Sharps are medical devices like needles, scalpels, and other tools that cut or go into the skin. Learning how to safely handle sharps is important to prevent accidental needle sticks and cuts.
Before you use a sharp object, such as a needle or scalpel, make sure you have all the items you need close by. This includes items like alcohol swabs, gauze, and bandages.
Also, know where the sharps disposal container is. Check to make sure there is enough room in the container for your object to fit. It should not be more than 2/3 full.
Some needles have a protective device, such as a needle shield, sheath, or blunting, that you activate after you remove the needle from the patient. This allows you to handle the needle safely, without the risk of exposing yourself to blood or body fluids. If you are using this kind of needle, make sure you know how it works before you use it.
Follow these guidelines when you work with sharps.
Do not uncover or unwrap the sharp object until it is time to use it.
Keep the object pointed away from you and other persons at all times.
Never recap or bend a sharp object.
Keep your fingers away from the tip of the object.
If the object is reusable, put it in a secure, closed container after you use it.
Never hand a sharp object to someone else or put it on a tray for another person to pick up.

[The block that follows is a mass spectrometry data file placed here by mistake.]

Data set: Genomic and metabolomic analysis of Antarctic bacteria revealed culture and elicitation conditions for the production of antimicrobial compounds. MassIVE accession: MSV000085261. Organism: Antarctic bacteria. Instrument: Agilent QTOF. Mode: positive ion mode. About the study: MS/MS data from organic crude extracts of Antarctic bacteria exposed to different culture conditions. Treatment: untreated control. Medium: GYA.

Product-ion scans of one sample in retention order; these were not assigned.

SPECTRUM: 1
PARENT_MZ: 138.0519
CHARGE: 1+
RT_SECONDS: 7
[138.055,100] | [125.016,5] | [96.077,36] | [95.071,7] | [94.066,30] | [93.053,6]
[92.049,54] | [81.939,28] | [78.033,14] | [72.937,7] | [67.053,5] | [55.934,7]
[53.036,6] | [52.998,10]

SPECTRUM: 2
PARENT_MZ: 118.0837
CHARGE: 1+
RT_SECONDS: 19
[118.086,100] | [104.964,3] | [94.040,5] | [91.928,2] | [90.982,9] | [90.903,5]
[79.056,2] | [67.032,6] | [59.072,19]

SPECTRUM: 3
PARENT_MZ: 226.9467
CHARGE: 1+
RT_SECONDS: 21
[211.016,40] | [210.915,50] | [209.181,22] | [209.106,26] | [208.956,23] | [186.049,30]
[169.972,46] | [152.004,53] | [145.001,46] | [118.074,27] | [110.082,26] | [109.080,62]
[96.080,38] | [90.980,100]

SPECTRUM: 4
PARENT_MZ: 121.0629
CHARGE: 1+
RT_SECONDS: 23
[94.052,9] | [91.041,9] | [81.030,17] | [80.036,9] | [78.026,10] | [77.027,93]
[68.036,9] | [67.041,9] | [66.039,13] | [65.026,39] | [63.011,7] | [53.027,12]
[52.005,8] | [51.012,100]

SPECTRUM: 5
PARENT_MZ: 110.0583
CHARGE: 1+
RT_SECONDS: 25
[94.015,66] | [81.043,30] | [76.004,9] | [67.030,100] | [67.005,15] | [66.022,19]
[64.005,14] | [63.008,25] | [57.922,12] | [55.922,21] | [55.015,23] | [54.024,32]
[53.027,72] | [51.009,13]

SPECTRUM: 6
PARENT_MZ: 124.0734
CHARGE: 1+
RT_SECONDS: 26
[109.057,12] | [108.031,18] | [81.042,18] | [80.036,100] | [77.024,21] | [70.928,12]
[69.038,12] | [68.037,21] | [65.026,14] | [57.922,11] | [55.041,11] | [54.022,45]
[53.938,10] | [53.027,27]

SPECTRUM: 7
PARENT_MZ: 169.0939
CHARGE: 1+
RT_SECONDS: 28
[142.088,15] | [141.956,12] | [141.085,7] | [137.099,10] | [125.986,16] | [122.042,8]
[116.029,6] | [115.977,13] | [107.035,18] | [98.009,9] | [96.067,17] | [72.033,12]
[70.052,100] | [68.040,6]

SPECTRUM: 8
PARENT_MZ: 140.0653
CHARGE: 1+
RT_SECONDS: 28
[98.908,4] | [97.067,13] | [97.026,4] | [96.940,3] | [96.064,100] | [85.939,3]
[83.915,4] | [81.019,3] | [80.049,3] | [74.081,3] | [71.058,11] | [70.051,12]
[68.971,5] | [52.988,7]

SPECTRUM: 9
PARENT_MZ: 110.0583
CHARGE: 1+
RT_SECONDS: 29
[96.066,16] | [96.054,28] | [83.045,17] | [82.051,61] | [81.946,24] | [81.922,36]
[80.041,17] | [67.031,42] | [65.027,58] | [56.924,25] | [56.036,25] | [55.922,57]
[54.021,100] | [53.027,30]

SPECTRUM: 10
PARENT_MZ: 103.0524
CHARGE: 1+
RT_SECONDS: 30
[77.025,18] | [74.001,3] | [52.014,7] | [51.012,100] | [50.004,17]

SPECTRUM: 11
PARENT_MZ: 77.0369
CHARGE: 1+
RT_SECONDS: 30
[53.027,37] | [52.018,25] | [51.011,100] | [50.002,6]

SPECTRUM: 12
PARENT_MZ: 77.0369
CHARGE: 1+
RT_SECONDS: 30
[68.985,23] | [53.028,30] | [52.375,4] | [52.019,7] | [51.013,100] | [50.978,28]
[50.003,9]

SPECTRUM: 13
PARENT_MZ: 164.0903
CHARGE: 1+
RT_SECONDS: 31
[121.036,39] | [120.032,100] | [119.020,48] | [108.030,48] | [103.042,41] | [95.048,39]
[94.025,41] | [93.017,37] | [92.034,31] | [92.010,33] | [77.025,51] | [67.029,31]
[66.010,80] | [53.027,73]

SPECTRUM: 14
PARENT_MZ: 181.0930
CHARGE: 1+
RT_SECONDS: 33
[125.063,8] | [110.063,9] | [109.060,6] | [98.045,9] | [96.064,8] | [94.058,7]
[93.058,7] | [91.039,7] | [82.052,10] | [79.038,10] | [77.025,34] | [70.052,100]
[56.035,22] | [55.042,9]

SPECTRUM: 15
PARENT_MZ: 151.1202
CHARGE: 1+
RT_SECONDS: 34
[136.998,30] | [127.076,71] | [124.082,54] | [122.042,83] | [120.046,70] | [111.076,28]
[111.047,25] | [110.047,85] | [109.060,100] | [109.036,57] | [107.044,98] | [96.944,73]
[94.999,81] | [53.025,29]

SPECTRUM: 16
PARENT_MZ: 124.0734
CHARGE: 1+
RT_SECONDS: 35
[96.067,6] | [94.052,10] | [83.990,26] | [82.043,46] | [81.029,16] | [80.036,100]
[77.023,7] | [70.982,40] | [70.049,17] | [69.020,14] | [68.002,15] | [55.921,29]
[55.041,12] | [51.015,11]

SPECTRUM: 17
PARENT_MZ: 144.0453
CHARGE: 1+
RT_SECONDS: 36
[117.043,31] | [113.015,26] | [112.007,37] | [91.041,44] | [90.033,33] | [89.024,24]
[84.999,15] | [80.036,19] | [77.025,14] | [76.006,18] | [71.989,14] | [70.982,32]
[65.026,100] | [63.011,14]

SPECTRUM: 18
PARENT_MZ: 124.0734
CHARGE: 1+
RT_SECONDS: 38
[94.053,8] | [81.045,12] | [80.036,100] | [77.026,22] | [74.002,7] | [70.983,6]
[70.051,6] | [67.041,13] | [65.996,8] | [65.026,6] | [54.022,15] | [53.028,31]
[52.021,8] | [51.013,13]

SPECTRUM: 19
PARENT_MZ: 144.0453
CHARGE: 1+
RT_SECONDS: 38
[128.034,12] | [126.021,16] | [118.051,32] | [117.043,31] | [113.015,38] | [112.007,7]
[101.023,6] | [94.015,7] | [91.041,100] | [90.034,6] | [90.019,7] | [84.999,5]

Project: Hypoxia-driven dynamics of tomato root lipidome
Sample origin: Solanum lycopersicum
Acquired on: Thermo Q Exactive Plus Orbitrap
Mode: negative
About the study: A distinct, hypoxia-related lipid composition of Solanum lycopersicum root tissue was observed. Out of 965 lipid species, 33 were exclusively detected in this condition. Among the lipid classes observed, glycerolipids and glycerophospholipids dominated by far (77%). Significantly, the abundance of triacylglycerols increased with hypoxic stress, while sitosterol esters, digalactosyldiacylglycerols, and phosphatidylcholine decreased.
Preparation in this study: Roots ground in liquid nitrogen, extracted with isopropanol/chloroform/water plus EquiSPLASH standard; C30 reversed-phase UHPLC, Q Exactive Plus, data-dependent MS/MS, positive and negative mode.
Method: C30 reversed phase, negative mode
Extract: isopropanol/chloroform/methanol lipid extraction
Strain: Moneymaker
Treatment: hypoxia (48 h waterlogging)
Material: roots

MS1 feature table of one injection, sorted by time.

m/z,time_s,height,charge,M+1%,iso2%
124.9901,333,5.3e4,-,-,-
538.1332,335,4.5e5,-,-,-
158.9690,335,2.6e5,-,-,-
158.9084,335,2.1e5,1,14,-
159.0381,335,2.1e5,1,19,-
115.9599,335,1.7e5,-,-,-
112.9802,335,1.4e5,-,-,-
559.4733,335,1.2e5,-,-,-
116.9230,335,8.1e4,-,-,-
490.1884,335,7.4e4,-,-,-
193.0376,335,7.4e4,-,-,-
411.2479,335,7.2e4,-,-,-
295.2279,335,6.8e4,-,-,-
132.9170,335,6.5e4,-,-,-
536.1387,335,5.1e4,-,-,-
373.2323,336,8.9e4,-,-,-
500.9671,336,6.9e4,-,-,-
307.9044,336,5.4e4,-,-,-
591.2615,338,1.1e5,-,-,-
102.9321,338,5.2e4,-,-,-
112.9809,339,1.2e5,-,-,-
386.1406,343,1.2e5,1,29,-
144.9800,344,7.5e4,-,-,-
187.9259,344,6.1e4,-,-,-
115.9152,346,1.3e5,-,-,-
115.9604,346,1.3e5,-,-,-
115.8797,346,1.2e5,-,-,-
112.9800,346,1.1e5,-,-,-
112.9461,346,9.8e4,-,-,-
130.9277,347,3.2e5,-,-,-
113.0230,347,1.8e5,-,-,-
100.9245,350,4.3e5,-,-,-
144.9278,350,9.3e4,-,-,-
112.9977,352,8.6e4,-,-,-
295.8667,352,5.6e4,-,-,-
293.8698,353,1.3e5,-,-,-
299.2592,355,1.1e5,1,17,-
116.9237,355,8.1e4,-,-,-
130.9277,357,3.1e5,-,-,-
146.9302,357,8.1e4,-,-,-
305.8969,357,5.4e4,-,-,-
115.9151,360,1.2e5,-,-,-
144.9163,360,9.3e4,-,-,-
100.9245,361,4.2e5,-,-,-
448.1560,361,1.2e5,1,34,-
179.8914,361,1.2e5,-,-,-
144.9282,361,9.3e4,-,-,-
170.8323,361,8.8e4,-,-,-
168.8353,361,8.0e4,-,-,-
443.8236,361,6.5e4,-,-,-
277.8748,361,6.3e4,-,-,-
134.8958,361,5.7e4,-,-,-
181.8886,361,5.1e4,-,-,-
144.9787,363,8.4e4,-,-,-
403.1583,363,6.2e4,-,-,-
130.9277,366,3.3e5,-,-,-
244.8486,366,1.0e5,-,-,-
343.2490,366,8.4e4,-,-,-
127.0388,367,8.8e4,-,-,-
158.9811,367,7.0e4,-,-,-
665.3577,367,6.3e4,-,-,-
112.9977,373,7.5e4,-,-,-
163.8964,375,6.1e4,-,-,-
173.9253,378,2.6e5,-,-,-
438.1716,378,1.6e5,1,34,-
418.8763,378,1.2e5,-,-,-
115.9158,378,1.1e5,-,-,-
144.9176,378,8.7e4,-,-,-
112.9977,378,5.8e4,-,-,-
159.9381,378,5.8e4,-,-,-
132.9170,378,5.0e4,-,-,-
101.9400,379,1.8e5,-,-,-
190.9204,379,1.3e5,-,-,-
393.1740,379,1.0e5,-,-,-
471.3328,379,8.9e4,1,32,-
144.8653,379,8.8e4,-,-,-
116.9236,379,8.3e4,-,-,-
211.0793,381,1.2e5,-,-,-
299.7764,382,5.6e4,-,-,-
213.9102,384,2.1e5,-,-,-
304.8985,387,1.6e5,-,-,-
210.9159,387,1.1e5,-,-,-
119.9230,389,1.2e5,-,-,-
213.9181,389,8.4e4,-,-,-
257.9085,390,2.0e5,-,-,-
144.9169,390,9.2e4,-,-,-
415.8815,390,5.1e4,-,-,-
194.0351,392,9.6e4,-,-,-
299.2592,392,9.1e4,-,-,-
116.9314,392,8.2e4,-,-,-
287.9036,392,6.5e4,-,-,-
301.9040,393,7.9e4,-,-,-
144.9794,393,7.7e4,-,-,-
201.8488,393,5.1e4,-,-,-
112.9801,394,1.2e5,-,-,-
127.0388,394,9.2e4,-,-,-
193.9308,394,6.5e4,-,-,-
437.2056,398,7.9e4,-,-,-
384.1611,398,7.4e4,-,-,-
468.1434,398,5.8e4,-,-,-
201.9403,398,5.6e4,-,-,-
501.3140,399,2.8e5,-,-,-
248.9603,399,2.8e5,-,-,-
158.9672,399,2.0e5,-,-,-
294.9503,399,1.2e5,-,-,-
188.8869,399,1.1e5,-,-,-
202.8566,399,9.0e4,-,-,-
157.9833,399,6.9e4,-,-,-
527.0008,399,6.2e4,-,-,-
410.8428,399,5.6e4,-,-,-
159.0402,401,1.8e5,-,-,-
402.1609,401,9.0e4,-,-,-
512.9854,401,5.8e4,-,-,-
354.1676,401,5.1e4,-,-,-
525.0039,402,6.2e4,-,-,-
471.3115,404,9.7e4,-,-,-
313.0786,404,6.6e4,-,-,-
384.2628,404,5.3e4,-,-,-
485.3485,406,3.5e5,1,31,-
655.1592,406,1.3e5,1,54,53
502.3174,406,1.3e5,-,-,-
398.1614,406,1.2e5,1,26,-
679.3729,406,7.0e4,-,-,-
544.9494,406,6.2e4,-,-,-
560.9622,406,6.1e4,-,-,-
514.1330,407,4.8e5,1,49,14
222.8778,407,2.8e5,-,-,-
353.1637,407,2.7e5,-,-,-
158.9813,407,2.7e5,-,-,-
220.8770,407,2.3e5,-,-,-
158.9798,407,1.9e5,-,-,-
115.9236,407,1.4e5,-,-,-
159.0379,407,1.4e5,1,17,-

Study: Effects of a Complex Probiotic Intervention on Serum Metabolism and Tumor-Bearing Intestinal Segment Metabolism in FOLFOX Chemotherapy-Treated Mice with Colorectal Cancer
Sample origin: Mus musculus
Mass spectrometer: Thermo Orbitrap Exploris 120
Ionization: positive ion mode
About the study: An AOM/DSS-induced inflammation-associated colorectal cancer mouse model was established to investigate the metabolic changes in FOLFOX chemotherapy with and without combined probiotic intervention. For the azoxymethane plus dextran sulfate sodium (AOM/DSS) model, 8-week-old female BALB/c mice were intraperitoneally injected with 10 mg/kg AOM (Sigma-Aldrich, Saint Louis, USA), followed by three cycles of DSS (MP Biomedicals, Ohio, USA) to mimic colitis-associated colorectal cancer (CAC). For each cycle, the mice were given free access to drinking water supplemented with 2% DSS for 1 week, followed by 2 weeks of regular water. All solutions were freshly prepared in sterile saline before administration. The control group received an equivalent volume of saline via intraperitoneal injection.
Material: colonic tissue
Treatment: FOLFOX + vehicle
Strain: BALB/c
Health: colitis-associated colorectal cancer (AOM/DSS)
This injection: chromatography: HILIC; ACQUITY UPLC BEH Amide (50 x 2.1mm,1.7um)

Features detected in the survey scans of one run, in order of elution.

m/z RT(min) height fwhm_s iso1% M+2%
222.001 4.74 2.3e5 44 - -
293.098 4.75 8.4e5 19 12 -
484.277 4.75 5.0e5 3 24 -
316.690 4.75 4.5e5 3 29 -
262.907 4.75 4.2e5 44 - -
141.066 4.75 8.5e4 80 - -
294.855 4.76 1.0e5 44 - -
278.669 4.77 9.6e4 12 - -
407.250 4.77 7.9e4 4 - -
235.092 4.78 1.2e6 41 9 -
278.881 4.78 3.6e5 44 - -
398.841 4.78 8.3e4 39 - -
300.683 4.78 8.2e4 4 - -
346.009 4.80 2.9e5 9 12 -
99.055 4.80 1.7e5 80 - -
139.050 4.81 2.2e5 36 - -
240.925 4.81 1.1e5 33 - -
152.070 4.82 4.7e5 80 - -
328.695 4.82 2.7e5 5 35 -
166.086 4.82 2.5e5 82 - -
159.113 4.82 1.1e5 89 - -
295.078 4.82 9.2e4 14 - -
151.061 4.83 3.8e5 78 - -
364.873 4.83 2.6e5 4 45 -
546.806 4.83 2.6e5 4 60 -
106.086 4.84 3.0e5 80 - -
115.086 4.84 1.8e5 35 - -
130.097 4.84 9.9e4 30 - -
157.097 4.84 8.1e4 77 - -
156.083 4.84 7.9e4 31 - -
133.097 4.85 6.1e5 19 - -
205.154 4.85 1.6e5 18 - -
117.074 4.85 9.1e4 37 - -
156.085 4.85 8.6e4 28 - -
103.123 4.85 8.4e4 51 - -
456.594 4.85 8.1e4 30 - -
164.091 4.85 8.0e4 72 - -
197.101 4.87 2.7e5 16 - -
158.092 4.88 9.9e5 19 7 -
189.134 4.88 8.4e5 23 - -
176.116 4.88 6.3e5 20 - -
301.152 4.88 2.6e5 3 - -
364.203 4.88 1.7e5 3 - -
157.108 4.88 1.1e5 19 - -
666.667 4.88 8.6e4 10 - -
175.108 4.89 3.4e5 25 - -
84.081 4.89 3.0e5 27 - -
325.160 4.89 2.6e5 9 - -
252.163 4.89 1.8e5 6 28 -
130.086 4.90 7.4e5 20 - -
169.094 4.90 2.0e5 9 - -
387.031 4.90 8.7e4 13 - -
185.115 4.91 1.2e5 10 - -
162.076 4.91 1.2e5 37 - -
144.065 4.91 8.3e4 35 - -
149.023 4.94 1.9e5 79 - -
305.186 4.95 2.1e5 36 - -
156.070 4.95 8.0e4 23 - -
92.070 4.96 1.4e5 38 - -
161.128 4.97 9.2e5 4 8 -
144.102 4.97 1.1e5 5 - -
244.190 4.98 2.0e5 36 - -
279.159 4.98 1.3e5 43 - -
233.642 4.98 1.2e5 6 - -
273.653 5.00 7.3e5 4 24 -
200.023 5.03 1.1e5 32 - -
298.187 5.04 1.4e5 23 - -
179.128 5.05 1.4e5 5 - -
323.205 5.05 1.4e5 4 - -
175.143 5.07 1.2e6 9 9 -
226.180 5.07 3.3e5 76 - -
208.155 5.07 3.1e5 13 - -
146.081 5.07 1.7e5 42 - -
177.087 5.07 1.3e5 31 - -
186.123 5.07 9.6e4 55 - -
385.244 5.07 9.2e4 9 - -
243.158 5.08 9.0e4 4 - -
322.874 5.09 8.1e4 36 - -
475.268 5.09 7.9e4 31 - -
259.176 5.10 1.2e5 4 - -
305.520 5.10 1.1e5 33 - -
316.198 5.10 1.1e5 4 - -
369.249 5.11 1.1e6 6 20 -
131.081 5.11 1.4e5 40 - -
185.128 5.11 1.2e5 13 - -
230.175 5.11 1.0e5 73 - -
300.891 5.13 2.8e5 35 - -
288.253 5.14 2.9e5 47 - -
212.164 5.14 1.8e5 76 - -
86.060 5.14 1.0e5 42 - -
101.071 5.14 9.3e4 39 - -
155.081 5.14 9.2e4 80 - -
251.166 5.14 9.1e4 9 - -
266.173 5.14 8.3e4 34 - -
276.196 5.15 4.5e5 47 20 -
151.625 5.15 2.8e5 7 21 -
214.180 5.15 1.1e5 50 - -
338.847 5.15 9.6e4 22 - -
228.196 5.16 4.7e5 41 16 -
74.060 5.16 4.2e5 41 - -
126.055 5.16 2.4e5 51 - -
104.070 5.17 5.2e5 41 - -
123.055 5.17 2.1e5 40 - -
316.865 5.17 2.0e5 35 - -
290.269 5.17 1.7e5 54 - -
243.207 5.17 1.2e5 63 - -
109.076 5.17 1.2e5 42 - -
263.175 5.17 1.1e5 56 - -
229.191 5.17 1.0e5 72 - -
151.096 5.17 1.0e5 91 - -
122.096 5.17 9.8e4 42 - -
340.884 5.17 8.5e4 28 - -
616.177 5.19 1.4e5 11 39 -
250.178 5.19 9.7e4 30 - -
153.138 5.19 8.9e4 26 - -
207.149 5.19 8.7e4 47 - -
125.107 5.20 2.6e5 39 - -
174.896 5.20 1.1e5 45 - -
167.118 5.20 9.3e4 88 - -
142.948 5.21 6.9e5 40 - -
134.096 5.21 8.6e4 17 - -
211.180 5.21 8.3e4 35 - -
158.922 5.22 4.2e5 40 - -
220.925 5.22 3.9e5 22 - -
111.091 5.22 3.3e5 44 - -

Tell the people you are working with when you plan to set the object down or pick it up.
Make sure the disposal container is made for disposing of sharp objects. Replace containers when they are 2/3 full.
Other important tips include:
Never put your fingers into the sharps container.
If the needle has tubing attached to it, hold the needle and the tubing when you put it in the sharps container.
Sharps containers should be at eye level and within your reach.
If a needle is sticking out of the container, do not push it in with your hands. Call to have the container removed. Or, a trained person may use tongs to push the needle back into the container.
If you find an uncovered sharp object outside of a disposal container, it is safe to pick it up only if you can grasp the non-sharp end. If you cannot, use tongs to pick it up and dispose of it.
Centers for Disease Control and Prevention, National Center for Emerging and Zoonotic Infectious Diseases, Division of Healthcare Quality Promotion. Workbook for designing, implementing, and evaluating a sharps injury prevention program. Updated 2008. http://www.cdc.gov/sharpssafety/pdf/sharpsworkbook_2008.pdf. Accessed February 20, 2014.
Occupational Safety and Health Administration. OSHA fact sheet: protecting yourself when handling contaminated sharps. Updated January 2011. https://www.osha.gov/OshDoc/data_BloodborneFacts/bbfact02.pdf. Accessed February 20, 2014.
Jatin M. Vyas, MD, PhD, Assistant Professor in Medicine, Harvard Medical School; Assistant in Medicine, Division of Infectious Disease, Department of Medicine, Massachusetts General Hospital. Also reviewed by David Zieve, MD, MHA, Isla Ogilvie, PhD, and the A.D.A.M. Editorial team.